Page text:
When to visit
- Very Favourable
What to do
- Worth the detour
- Must see
Welcome to bayou country! Founded in 1834, Houma was named after the Native American tribe who settled here, the Houmas Indians.
The area features many marshes and swamps and some 50 bridges built to cross all of these bodies of water.
The city has become a must-see Louisiana destination for its bayous, but also for its Cajun culture, traditions, music, cuisine, and legendary hospitality.
The locals love to discuss their culture with tourists. You will quickly discover their joie de vivre!
Bayou Black Drive
Bayou Black Drive in Houma attracts many tourists because of its charming B&Bs and small local restaurants. If you are lucky enough to run into any Native Americans (there are still a few families in the area), don't hesitate to start a conversation and ask them about their history.
You're in a wetland! Don't forget your insect repellent. The mosquitoes can be very annoying when visiting the bayou...
Southdown Plantation / The Terrebonne Museum
Four generations of the Minor Family, along with hundreds of workers and their families, lived and labored at Southdown Plantation. You can tour the 19th century sugar plantation and manor house, which is filled with objects from the past. The on-site Terrebonne Museum presents exhibits on plantation life, the sugar industry and life in 19th century southern Louisiana.
Guided tours are offered Tuesday-Saturday between 10 a.m. and 3 p.m.
History of sugar
For more than 150 years, sugar was king in South Louisiana, enticing pioneers to the region and rewarding them with prosperity and progress. The city of Houma in Terrebonne Parish was home to 86 sugar mills during the industry’s boom years. The last operational mill in the Parish was the Southdown Mill, located adjacent to Southdown Plantation House. It closed in 1979.
Dare to try an authentic cultural experience!
Pay a visit to the Jolly Inn Cajun Dance Hall for a lively evening of dancing to Cajun music! Every Friday from 8 p.m. to 10 p.m. and Sundays from 3 p.m. to 6 p.m., you can come to hear live bands, enjoy some authentic Cajun food, have a drink and kick up your heels in an old-fashioned, rustic, down-home setting!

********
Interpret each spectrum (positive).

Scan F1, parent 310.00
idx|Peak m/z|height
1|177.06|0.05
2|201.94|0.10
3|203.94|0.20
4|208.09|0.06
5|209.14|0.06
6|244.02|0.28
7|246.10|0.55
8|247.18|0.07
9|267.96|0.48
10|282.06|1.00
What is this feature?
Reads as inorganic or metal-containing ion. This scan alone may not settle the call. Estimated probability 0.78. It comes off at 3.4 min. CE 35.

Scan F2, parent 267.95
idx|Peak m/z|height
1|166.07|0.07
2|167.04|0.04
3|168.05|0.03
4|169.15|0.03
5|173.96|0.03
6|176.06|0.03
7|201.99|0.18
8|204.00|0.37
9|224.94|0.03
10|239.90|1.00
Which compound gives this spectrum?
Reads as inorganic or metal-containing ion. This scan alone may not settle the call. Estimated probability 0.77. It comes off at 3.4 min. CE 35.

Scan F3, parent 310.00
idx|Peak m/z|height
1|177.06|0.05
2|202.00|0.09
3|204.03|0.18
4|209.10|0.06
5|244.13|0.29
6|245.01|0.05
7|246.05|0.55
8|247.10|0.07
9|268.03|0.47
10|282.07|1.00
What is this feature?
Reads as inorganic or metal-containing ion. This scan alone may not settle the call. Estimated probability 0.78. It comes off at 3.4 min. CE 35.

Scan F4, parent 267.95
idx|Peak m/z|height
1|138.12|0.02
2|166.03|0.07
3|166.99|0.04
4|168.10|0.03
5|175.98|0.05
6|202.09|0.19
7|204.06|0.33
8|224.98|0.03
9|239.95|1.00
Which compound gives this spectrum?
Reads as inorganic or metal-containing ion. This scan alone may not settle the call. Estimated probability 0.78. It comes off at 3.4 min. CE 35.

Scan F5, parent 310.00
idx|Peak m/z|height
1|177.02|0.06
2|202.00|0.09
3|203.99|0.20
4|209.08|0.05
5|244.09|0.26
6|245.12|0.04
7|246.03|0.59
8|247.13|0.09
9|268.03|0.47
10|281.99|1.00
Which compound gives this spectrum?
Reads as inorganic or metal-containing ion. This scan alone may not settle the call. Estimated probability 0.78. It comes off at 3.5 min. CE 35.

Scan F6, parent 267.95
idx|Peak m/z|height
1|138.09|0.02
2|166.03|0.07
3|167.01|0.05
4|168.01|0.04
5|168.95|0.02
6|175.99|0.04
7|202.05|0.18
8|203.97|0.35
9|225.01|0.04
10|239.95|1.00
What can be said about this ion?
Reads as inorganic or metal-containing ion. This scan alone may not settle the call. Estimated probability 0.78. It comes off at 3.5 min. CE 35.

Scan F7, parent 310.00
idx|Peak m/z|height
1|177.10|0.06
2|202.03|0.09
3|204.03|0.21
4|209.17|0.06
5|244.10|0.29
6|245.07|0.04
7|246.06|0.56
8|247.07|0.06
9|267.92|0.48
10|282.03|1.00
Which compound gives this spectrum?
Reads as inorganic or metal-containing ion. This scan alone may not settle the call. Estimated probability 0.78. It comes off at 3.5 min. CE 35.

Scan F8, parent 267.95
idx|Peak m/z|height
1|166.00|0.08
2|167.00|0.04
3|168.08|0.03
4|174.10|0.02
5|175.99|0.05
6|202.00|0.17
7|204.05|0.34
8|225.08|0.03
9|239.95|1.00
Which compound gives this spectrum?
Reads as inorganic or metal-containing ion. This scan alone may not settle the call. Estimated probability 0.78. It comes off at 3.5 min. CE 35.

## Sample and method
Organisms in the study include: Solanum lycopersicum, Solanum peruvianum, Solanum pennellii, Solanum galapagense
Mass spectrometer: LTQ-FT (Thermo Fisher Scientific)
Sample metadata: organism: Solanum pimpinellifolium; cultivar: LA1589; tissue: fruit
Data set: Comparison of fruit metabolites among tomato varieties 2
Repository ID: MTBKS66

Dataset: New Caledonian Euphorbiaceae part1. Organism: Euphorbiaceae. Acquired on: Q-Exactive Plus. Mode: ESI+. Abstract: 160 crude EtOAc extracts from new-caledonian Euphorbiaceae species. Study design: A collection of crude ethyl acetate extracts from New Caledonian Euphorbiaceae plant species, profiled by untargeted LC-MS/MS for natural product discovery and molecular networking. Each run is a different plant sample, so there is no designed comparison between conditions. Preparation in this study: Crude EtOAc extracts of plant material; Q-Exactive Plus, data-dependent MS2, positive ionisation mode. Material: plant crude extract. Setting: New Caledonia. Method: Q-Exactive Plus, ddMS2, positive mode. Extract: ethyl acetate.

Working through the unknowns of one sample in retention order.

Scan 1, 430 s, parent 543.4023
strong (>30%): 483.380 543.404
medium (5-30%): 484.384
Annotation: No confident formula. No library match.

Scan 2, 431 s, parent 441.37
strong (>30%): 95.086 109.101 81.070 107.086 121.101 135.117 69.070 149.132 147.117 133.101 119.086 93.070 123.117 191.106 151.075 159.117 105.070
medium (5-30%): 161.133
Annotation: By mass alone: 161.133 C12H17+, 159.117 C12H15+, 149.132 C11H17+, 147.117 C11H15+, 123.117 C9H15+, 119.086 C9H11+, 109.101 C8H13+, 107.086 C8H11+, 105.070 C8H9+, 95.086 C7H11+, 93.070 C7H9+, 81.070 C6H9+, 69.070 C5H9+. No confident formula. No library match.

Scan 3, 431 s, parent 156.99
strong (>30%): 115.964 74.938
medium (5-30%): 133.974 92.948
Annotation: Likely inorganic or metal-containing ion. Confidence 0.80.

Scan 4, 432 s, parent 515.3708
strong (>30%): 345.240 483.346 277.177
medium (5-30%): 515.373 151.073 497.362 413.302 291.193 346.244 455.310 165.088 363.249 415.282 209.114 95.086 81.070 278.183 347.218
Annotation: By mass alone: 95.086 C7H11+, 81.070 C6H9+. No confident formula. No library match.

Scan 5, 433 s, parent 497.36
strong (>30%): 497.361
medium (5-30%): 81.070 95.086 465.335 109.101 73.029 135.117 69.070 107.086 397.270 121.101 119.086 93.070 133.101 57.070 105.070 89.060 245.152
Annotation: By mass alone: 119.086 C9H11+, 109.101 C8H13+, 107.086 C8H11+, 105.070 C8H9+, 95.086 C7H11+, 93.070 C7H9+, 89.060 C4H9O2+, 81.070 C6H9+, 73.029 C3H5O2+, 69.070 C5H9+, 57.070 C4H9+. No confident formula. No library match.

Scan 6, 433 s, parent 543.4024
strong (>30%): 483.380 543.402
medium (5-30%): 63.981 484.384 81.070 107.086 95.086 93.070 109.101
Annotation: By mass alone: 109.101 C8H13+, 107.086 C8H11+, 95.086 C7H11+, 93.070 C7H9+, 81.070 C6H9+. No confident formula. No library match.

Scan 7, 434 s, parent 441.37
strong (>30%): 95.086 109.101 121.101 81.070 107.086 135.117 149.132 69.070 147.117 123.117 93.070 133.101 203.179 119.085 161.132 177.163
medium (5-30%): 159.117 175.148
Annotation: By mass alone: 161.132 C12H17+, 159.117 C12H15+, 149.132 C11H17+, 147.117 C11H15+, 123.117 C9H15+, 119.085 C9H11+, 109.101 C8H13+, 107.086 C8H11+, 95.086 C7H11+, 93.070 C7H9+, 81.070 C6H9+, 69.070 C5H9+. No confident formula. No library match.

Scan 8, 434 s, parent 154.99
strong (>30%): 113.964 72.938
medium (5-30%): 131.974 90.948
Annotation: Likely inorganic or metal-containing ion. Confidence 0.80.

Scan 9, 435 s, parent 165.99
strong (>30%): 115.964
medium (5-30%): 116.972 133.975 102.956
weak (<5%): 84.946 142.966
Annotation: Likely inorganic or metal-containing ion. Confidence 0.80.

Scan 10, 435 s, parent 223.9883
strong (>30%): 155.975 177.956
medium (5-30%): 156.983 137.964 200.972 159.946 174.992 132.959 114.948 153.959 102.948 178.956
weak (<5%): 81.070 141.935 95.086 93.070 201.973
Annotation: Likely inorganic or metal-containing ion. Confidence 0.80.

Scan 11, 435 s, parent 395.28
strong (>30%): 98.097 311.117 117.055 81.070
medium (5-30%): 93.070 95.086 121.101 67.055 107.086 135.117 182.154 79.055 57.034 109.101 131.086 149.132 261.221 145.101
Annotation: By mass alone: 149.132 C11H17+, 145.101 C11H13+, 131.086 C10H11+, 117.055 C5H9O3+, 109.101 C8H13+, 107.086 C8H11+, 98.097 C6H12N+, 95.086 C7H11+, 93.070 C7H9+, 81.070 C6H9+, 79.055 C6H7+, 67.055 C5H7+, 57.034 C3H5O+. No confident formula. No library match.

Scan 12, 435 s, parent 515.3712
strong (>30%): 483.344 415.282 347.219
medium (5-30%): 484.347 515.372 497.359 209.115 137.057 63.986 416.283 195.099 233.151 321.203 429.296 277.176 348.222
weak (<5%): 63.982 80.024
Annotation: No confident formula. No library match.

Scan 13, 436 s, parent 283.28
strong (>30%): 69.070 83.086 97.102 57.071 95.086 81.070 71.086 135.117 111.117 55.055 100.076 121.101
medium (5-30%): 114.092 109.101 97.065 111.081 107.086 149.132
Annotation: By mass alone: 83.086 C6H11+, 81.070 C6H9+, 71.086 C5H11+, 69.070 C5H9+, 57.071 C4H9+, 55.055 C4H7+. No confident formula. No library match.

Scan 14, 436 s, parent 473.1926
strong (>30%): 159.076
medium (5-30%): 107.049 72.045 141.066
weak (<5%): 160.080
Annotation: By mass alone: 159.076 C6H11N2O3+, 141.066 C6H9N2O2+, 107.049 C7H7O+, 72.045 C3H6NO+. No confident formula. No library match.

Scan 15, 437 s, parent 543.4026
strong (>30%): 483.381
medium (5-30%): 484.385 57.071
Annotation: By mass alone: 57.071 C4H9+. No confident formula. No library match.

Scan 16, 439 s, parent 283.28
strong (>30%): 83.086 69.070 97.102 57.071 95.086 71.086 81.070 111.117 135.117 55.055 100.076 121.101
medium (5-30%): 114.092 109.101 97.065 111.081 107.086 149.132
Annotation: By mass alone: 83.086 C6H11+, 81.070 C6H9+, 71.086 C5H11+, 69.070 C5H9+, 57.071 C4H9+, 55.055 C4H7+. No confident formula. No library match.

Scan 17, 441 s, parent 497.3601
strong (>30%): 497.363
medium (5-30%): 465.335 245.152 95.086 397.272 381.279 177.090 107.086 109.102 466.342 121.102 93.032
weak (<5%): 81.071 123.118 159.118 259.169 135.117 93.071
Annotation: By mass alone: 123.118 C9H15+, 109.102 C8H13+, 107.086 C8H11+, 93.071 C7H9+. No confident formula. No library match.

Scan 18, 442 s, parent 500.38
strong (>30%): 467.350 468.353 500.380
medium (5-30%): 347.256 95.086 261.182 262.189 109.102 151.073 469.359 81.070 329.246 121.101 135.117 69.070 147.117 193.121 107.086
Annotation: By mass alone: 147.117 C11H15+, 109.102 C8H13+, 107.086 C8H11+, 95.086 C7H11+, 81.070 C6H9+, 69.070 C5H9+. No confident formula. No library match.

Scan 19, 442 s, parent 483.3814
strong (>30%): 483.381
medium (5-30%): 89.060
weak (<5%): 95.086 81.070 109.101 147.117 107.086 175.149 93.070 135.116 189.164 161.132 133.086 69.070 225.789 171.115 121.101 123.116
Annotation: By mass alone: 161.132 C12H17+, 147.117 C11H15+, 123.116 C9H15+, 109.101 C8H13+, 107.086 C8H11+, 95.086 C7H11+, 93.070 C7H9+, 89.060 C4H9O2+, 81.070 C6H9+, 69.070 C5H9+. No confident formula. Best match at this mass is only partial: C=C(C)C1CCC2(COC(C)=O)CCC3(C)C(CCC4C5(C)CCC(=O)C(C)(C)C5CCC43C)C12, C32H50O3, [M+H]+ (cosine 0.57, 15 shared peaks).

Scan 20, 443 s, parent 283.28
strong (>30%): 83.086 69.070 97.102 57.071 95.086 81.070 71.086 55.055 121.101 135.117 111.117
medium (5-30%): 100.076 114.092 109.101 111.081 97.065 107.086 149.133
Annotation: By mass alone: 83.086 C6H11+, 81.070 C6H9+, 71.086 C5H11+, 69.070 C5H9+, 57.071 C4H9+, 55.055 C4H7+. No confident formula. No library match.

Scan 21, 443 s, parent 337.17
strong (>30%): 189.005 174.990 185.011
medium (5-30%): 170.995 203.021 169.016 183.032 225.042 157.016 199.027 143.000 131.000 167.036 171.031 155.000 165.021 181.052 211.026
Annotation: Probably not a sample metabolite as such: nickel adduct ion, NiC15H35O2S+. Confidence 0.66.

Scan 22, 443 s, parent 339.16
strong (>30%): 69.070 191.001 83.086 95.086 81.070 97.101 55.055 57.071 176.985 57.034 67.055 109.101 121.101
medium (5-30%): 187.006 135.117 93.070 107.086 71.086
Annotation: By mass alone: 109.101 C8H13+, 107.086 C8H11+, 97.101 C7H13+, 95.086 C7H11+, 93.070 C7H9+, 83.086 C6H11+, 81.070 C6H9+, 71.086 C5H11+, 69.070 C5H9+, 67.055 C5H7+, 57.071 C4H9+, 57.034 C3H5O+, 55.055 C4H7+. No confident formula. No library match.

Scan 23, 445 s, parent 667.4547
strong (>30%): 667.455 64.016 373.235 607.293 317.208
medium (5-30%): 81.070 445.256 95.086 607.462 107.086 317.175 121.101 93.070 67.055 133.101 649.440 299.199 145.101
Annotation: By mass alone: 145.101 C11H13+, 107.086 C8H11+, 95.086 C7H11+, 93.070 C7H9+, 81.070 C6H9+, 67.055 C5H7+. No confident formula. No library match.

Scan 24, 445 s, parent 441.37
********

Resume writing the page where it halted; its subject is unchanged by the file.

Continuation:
1507 Barrow Street, Houma / 985-872-6114
This sugar cane plantation was founded in 1838 by a Scottish family. At the time, the 1100-acre farm had 67 slaves. Fifty years later, the land was purchased by Louisiana senator John Dalton Shaffer, and the house was completed in 1894. Ardoyne Plantation House is listed in the National Register of Historic Places as the largest and most elaborate example of rural Victorian Gothic architecture in the state of Louisiana. A tour of the house reveals original family furniture, china and plantation memorabilia.
Guided tours are offered Tuesday-Saturday at 9:30 a.m., 11:30 a.m. and 2 p.m. Other times are also possible by appointment.
Boat tour of the bayou
If you haven't yet had the chance, treat yourself to a guided tour on one of the region's many bodies of water: it's a don't miss experience! You will see alligators and learn more about local wildlife and vegetation. Several companies offer 90-minute tours, such as Cajun Man's Swamp Cruise (www.cajunmanadventures.com / 985-868-4625) and Bayou Black Airboat Swamp Tours (www.bayoublackairboattours.com / 985-665-8571). Reservations are necessary in high season.
Tours leave from Bob's Bayou Black Marina at 251 Marina Drive, Gibson
Greenwook Gator Farm and Tours
Greenwood Gator Farm offers a one-hour tour through the back swamps of Houma, where many surprises await! You can also visit the alligator farm and find out how alligators are part of Louisiana life. You will even get to hold and meet a live alligator face to face!
Farm tours are at 10:30 a.m. and 1:30 p.m. Reservations are necessary. You must also call ahead to book your swamp tour with the Captain.
Time permitting, pay a visit to the charming village of Cocodrie , less than an hour from Houma along Highway 56, where you will find a unique and friendly community.
The houses are built on stilts and, like their ancestors, most of the village residents make a living from fishing. It's a unique, authentic place that looks and feels like the end of the world.
Where to eat
- $ Inexpensive
- $$ Moderate
- $$$ Upscale
- $$$$ Fine dining
The Shack of Houma ($-$$)
The Shack is a popular Houma eatery known for its Cajun cuisine and seafood. There is something for everyone on the menu: shrimp, crawfish, frog legs, grilled, boiled or fried crabs, served in a sandwich, salad or in a dish, with a choice of potatoes, steamed vegetables, onion rings or red beans and rice.
Open Sunday-Thursday from 10:30 a.m. to 9 p.m. and Friday-Saturday from 10:30 a.m. to 11 p.m.
Boudreau & Thibodeau’s Cajun Cookin' ($$)
This popular seafood restaurant has been offering authentic Cajun cuisine and warm hospitality in a relaxed atmosphere since 1998. The menu features local, fresh and high-quality products. You can taste oysters, crayfish and "hushpuppies" (cornmeal fritters), a southern favourite.
Open Sunday-Thursday from 10 a.m. to 10 p.m. and Friday-Saturday from 10 a.m. to 11 p.m.
Big Mike's BBQ Smokehouse ($$)
Specializing in barbecued meat, this restaurant is a family affair. You will love the cozy, welcoming atmosphere. Framed photos of musicians, roadside ads and pictures of logs decorate the walls. A live band sometimes plays in the evening.
Open daily from 11 a.m. to 9 p.m.
*** Hours may vary ***
- Very Favourable